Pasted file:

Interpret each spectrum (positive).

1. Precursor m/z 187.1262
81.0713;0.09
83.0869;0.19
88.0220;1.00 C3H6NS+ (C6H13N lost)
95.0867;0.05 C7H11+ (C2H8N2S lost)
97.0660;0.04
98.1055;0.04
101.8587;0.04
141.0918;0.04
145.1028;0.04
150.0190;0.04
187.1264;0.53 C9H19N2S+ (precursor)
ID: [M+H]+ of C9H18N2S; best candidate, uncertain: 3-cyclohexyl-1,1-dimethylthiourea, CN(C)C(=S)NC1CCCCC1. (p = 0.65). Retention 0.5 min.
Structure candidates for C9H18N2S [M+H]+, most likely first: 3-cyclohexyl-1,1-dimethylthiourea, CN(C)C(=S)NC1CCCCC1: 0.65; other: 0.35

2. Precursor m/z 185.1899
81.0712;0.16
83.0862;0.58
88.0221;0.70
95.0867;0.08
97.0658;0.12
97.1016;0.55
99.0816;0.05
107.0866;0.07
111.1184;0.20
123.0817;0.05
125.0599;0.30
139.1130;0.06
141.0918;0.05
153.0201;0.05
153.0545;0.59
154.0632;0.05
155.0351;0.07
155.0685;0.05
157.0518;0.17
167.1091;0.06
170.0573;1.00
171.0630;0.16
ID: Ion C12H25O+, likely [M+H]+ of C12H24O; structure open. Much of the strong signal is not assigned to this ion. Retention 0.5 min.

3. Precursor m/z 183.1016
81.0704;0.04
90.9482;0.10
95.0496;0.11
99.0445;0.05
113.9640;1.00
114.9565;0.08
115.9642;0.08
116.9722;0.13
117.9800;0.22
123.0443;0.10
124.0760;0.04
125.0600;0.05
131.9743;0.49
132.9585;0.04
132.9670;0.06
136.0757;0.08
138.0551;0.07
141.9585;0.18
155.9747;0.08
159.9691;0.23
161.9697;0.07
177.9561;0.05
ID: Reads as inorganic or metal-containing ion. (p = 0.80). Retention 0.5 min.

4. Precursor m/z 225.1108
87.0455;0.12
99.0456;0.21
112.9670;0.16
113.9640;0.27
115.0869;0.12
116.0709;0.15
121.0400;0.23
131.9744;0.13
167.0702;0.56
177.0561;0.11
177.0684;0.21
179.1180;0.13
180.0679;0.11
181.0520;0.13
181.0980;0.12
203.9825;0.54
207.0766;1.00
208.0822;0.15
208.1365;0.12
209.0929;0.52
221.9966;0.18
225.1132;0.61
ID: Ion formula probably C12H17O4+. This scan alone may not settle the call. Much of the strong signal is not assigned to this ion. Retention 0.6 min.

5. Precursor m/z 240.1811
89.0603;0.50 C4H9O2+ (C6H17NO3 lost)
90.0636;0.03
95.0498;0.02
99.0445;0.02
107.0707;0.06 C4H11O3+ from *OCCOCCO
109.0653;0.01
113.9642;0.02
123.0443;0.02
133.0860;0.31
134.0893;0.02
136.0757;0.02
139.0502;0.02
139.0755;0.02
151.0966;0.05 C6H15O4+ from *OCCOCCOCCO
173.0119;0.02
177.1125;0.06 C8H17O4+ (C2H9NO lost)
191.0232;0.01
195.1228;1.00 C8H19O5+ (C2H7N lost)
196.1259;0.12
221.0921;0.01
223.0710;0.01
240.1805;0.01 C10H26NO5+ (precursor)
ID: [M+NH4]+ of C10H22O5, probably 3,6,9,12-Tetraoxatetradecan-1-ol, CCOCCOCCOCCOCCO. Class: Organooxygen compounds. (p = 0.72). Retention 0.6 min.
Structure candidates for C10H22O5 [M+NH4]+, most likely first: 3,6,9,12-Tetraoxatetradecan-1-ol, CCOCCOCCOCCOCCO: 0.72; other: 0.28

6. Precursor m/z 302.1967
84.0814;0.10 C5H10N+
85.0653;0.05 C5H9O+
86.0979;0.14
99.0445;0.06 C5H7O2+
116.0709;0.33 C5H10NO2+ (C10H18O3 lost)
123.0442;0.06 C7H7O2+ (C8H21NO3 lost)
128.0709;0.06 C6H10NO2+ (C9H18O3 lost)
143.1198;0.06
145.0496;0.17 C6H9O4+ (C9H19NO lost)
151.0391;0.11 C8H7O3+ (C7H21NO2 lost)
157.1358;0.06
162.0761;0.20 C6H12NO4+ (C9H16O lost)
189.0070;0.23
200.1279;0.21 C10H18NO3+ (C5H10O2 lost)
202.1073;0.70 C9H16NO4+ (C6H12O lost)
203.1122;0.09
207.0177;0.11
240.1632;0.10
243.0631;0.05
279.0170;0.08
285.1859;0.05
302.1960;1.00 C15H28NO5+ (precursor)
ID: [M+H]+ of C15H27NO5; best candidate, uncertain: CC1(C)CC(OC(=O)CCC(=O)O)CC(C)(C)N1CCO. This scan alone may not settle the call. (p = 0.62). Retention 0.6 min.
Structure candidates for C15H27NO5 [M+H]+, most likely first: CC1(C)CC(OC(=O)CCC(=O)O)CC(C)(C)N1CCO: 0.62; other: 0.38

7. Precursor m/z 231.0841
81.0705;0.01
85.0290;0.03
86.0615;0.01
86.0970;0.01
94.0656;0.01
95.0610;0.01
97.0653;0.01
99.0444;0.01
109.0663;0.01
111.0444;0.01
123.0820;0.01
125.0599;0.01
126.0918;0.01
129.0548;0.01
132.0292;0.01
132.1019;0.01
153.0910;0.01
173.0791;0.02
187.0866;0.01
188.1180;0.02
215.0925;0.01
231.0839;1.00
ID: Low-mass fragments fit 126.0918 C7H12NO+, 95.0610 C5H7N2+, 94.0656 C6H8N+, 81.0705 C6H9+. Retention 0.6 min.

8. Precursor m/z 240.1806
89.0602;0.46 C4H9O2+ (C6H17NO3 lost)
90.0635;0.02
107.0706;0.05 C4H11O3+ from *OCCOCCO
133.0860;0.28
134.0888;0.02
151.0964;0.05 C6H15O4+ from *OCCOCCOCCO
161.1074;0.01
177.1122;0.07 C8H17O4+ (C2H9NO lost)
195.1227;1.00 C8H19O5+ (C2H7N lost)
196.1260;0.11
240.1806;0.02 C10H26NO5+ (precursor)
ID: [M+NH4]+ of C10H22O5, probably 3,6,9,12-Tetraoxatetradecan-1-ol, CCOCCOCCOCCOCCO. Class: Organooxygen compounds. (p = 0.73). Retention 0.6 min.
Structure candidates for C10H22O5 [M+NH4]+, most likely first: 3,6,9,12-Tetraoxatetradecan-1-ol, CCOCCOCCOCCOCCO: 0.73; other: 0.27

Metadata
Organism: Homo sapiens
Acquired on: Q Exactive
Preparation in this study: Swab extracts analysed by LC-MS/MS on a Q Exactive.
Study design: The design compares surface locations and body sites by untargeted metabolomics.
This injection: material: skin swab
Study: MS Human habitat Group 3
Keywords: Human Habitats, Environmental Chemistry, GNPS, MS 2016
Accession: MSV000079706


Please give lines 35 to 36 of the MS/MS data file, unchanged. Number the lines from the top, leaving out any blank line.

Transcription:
157.0518;0.17
167.1091;0.06